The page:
A symposium “Celebrating 30 Years of Multilingual and Multicultural Spain – 1978-2008” was held on October 10,
2008, in the Wachovia Auditorium in the Beatty Center. Panelists for this event included Gabriel Rei-Doval, a sociolinguist from the University of Wisconsin, Jorge Pérez, an expert of literature and cinema from the University of Kansas,
and Silvia Bermúdez, a literature and music expert from the University of California, Santa Barbara. This was an
opportunity to widen our knowledge of Spanish regional diversity, characterized by its cross-cultural nature and the
cohabitation of languages. The event was organized by Dr. Parissa Tadrissi.
Dr. Elizabeth Martínez-Gibson organized a showing and discussion of the film “Dying to Live: A Migrant’s Journey.”
Drawing on the insights of Pulitzer Prize winning photographers, theologians, activists, musicians and the immigrants
themselves, this documentary gives a human face to the immigration issue. It reveals who these immigrants are as well as
their struggles and hopes. The event, co-sponsored by H.O.P.E. and the Coalition for New South Carolinians, provided
an opportunity for students, faculty and the community to reflect on the topic.
Our department also hosted the musical Tres Vidas by Core Ensemble, on October 20, 2008, at Alumni Hall. Tres Vidas
celebrates the lives, times and work of three significant Latin American Women: painter Frida Kahlo of Mexico, peasant
activist Rufina Amaya of El Salvador, and poet Alfonsina Storni of Argentina. It portrays Kahlo’s dramatic and
passionate relationship with painter Diego Rivera, Amaya’s astounding singular survival of the massacre at El Mozote,
and Storni’s lifelong challenges as Argentina’s first great feminist poet. From a script by Chilean writer Marjorie Agosin,
actress Karina Barros offered powerful representations of each woman, alternating monologues with traditional
Mexican folk songs as well as Argentinean popular and tango songs, accompanied by a chamber music trio. The event
was attended by faculty, students, and the general public.
And on October 23, 2008, Dr. Raúl Carrillo-Arciniega organized his seventh Noche de Poesía in conjunction with the
Spanish Club. Students of his SPAN 275 and SPAN 372 as well as members of the Spanish Club had the opportunity to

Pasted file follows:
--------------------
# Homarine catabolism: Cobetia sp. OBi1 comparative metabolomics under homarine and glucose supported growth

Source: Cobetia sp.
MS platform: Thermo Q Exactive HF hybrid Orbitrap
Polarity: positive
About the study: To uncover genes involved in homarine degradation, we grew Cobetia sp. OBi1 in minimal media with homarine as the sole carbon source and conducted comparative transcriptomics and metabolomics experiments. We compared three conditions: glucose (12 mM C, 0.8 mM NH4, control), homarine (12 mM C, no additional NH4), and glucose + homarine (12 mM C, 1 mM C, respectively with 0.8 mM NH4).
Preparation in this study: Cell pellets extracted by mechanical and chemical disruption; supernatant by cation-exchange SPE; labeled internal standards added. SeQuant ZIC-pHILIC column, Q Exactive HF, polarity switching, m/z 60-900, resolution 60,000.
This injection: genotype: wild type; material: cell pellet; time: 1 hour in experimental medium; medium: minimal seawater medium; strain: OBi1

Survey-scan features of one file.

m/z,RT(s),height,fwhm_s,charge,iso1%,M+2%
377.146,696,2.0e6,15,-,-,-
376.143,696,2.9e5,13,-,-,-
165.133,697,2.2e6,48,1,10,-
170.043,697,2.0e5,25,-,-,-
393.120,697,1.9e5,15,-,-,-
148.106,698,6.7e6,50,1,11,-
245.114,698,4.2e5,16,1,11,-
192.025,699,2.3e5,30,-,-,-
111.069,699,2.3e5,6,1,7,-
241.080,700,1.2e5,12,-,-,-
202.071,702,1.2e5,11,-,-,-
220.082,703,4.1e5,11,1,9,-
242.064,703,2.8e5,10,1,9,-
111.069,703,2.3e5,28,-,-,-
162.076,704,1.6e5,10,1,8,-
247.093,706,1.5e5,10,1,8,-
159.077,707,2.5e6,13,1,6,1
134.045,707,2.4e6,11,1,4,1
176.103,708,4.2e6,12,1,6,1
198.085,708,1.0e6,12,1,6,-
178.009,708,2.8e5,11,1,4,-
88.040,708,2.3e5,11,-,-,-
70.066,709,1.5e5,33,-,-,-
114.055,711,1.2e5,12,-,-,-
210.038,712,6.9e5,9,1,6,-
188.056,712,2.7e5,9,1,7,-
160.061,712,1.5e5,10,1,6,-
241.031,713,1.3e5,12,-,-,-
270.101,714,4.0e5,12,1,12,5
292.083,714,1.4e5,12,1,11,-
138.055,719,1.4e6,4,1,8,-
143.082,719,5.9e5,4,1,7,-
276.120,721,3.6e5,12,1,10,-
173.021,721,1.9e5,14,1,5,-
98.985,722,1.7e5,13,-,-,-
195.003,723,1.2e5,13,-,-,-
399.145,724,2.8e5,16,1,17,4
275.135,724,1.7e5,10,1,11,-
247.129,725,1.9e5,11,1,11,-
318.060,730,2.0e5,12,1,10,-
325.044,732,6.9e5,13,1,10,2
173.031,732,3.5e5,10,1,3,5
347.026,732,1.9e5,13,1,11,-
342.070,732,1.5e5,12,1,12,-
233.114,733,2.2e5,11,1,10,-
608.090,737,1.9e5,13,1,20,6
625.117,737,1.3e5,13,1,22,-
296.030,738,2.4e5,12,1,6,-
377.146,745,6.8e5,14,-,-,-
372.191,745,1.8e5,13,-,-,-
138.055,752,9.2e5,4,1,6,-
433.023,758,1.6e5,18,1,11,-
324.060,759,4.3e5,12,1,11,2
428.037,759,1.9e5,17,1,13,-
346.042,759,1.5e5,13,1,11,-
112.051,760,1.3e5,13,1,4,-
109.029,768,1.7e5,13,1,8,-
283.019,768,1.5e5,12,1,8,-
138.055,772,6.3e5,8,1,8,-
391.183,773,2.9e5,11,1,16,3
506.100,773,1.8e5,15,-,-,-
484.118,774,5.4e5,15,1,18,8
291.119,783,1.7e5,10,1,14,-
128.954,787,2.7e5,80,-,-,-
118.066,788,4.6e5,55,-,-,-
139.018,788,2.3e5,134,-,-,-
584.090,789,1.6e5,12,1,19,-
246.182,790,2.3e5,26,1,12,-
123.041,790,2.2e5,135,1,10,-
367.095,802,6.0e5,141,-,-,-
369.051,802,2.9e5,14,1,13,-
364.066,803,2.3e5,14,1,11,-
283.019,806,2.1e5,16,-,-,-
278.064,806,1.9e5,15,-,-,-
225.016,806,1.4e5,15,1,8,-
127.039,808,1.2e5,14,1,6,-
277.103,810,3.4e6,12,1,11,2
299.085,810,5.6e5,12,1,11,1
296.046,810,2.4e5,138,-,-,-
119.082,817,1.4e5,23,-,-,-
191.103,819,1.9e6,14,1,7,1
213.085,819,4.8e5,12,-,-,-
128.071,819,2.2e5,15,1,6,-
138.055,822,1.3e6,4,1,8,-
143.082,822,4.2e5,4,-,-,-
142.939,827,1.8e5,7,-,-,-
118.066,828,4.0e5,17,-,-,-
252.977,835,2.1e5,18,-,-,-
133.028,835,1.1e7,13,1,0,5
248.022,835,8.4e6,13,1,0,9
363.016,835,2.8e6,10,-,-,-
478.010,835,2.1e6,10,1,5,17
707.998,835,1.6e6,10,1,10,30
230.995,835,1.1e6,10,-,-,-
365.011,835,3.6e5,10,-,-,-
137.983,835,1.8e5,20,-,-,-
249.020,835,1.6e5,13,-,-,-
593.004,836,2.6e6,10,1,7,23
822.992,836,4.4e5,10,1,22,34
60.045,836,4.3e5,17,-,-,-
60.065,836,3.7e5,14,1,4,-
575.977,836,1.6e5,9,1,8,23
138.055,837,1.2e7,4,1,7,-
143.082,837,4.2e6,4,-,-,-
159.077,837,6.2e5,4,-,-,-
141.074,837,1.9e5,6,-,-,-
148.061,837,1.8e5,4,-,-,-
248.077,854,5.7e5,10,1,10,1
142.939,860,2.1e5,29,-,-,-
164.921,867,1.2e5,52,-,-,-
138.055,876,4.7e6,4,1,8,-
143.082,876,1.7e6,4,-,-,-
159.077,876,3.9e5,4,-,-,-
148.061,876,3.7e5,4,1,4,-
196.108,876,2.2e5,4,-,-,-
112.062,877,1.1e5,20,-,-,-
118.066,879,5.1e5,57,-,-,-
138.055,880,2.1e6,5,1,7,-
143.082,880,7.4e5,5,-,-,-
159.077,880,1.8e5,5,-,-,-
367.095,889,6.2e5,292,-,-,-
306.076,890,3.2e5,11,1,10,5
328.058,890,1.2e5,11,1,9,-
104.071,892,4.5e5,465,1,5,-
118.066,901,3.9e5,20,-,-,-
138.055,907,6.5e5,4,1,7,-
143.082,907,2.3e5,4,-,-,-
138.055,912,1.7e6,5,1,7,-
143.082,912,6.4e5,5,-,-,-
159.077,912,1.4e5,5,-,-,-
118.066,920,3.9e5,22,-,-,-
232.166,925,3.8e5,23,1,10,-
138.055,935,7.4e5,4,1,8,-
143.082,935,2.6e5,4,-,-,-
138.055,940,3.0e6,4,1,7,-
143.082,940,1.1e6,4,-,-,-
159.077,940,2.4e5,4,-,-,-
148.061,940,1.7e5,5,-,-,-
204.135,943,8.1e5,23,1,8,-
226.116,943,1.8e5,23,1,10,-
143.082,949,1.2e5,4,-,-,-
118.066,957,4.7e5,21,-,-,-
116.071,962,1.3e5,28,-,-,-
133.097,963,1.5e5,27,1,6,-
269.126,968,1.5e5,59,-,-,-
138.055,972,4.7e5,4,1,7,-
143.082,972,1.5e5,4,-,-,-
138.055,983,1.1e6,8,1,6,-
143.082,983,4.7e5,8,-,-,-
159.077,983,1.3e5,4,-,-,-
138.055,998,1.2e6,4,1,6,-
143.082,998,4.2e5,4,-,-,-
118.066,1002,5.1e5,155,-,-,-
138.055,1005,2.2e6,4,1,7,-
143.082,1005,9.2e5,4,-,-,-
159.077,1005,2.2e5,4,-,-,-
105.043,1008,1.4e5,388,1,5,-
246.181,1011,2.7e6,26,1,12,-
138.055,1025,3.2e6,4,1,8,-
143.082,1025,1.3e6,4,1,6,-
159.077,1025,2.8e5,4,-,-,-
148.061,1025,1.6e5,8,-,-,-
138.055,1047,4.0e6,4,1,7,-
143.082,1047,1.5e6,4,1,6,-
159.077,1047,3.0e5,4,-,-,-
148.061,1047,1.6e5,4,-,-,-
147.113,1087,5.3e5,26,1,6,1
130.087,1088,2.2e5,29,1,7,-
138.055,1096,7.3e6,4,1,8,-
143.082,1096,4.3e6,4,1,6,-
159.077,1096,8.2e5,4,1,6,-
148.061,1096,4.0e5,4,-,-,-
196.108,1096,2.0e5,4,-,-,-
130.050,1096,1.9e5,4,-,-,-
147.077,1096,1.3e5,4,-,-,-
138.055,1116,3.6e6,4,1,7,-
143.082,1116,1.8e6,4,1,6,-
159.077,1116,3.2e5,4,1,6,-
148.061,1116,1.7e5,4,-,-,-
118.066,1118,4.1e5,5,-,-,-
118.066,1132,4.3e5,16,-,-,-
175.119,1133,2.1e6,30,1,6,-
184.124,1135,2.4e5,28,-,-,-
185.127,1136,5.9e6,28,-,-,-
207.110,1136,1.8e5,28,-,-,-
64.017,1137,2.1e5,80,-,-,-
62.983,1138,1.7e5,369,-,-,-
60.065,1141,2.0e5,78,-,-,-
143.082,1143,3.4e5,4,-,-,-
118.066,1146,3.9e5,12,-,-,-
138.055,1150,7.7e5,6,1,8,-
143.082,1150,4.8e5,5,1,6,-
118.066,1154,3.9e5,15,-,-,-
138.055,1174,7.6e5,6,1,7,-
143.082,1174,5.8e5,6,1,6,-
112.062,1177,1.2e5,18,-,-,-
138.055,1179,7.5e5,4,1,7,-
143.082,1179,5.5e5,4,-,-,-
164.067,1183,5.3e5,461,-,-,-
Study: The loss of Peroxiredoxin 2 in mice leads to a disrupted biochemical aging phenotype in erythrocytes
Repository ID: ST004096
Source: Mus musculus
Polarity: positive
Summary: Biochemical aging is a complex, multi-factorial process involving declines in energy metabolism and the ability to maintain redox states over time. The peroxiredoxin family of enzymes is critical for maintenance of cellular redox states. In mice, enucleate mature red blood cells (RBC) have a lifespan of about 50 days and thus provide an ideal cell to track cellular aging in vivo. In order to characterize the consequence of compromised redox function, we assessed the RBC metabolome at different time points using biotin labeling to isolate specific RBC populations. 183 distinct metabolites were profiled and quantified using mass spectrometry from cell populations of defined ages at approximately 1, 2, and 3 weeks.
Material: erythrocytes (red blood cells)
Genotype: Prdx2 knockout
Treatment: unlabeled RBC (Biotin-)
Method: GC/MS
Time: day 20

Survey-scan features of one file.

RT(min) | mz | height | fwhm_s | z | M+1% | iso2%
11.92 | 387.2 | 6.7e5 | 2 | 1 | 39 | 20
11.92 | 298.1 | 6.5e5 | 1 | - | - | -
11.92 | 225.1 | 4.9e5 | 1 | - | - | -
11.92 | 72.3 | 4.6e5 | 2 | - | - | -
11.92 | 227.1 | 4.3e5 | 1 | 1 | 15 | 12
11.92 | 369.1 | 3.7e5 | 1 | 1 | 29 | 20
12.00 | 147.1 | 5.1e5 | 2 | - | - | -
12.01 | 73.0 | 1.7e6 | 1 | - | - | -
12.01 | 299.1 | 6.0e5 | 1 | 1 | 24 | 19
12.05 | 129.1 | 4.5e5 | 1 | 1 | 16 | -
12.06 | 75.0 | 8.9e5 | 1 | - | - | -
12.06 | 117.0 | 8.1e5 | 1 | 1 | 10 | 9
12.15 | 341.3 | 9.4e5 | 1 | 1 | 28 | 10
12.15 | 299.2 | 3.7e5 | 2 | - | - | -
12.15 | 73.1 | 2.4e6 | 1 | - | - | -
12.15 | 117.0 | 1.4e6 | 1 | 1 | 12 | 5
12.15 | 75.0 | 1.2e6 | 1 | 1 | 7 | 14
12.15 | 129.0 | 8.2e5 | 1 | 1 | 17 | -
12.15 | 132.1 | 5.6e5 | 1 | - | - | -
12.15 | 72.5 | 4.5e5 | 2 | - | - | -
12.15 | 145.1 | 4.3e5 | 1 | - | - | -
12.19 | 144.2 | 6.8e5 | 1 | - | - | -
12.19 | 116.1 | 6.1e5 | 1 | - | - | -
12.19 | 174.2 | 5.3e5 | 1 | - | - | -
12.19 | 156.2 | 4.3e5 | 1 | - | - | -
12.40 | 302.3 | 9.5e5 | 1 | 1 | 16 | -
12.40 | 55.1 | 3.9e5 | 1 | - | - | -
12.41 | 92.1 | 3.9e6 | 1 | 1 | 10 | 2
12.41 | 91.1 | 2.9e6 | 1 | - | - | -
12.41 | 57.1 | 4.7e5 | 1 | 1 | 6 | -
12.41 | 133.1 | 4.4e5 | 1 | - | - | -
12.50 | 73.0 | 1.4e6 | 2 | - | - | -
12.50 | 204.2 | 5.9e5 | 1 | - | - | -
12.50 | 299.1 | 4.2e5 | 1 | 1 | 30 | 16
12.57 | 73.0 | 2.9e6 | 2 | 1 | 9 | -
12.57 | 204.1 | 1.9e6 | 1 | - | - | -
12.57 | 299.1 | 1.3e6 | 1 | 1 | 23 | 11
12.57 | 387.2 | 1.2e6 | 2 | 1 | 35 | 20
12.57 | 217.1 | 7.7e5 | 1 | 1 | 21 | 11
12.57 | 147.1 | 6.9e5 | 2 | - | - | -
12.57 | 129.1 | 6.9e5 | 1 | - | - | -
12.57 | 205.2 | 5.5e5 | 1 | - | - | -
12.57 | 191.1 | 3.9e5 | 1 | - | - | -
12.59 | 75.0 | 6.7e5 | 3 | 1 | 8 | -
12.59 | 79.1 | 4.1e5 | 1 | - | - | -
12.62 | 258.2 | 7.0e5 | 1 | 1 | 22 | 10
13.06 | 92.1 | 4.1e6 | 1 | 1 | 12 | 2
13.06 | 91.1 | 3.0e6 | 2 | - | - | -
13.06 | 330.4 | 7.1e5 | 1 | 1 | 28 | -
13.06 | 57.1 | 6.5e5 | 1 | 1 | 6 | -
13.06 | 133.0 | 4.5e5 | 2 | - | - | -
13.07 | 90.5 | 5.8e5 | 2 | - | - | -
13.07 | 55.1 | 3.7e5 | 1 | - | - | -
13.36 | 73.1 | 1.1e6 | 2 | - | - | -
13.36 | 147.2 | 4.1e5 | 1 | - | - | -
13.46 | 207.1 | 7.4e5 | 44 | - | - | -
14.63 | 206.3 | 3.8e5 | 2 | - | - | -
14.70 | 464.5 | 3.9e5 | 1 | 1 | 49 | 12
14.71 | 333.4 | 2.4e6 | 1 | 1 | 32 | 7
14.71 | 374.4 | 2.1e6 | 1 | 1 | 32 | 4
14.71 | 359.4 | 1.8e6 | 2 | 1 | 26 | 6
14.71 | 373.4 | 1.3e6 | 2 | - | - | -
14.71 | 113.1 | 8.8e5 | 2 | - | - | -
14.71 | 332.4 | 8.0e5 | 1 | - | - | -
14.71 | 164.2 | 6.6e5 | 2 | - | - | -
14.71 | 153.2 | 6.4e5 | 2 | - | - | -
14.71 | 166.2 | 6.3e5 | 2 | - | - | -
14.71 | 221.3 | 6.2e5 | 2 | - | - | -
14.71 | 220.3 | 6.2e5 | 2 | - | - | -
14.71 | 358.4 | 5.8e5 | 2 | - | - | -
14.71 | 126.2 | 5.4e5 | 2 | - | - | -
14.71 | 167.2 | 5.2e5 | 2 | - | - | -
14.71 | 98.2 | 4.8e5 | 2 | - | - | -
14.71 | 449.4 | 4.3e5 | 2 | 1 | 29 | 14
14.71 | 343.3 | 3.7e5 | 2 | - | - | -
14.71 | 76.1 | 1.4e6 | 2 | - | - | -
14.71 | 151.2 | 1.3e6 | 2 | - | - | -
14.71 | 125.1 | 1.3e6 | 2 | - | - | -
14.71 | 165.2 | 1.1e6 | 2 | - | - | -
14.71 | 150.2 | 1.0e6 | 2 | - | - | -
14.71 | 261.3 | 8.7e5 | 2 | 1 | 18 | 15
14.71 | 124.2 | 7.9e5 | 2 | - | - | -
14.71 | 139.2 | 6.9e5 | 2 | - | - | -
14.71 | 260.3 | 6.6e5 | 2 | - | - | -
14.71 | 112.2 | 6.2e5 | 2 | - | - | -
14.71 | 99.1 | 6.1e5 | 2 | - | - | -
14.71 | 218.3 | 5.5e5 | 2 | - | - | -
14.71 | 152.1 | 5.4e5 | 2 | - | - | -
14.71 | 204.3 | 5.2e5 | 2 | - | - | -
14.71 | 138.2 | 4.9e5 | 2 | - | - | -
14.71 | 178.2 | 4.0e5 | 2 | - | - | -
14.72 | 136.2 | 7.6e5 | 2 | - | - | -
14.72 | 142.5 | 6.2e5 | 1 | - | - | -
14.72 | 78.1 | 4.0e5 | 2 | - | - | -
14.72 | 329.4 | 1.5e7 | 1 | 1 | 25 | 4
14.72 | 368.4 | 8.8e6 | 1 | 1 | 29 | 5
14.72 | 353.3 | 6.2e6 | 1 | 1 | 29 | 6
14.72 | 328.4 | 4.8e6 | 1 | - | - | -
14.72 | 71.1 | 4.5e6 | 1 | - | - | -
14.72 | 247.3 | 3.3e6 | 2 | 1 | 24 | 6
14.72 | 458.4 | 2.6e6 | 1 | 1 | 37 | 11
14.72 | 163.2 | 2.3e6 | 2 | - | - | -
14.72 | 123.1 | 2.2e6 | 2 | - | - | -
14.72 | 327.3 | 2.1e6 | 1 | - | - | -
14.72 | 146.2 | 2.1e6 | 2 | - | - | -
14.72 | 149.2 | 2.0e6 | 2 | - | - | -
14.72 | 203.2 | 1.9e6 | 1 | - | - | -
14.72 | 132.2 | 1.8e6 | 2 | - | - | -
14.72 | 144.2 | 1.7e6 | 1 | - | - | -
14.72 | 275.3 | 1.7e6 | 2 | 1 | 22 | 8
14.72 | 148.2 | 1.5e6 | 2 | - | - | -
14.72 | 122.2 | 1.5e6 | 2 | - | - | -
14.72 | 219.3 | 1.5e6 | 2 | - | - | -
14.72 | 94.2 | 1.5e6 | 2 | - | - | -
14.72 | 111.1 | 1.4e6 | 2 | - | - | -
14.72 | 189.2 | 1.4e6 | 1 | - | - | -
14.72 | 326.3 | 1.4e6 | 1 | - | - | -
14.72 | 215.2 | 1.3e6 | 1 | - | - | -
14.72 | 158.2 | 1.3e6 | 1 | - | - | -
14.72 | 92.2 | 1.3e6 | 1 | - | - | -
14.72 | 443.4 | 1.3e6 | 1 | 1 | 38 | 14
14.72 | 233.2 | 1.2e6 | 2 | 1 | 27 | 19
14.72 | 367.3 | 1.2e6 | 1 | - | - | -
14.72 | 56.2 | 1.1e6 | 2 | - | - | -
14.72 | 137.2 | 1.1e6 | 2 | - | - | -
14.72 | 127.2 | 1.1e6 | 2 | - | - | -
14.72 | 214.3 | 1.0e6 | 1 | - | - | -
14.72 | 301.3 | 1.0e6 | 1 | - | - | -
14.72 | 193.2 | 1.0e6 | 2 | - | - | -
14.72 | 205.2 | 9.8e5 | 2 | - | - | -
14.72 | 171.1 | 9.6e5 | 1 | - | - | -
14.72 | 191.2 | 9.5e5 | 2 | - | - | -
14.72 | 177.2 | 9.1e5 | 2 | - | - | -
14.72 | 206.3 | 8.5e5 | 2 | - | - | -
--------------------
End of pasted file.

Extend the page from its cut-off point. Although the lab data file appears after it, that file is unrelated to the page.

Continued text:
share their favorite Spanish-language poems in front of an audience of peers and professors at Alumni Hall. Poems by a
wide variety of authors, including such luminaries as Pablo Neruda and Federico García Lorca, were represented. Some
students read original pieces they had written in Spanish. A musical selection of Latin American beats and electronic
ambience provided a background for the reading. As in the past, the department put together an impressive schedule of
events to celebrate the Hispanic heritage throughout October.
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World Cultures Fair Dr. Elizabeth Martínez-Gibson brought back a tradition that she started about seven years ago. With the cooperation of
the entire School of Languages, Cultures, and World Affairs, she organized the World Cultures Fair on March 18. Set in
the Stern Center Gardens, the day-long event included a talent show contest for students, dances and food from around the
world. Tables were decorated and manned by each program and club from the School to inform students about the countless
opportunities offered by the College to become global citizens. Everyone enjoyed a pleasant sunny day in this beautiful
setting. Among the many presentations there were Mexican Folkloric Dances and Songs, Brazilian Music and Capoeira
Dance, Italian Tarantella Dance, French Poetry, Arabic Poetry and Belly Dancers, the Chinese Lion Dance, as well as
Russian and Indian Dances. Students had also been invited to enter a video contest. The winners included: for best
message and best overall film: Sonya Lehman (Arabic, Dr. Ghazi Abuhakema), second place in that category: Dave
Brown (Arabic, Professor George Fam); for best comedy, Julie Long, Sydney Boniface, and Justin Torres and Daniel
Miller, all of them Spanish students of Professor Georgia Schlau, won first, second and third places respectively.
Tristan Contas (Spanish, Dr. Elizabeth Martínez-Gibson) won second place for singing a capella; and Erik Ling
(Portuguese, Dr. Luci Moreira) won third place for playing the saxophone. Congratulations to all!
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Alumni News Tony Cella, Spring ’07, started his doctoral studies in August 2008 at the University of Virginia in Charlottesville, VA.
He is planning to study contemporary narrative in the Southern Cone for his dissertation. Tony currently teaches two
sections of fourth-semester Spanish at the university, and is applying for a teaching fellowship in Valencia, Spain, next
year where he hopes to teach an introductory literature course.
Charissa Graham (formerly Riddle), Spring '07, has been teaching Spanish to grades K3-12 at St. Paul’s Academy, a
private school in Hollywood, SC, for a year, now. She has grown as a teacher and Spanish speaker, as she has taken on
the challenges of teaching mixed classes of heritage speakers and non-Spanish speakers. She loves sharing her passion
for languages with children of so many ages and being a part of as well as witnessing second language acquisition.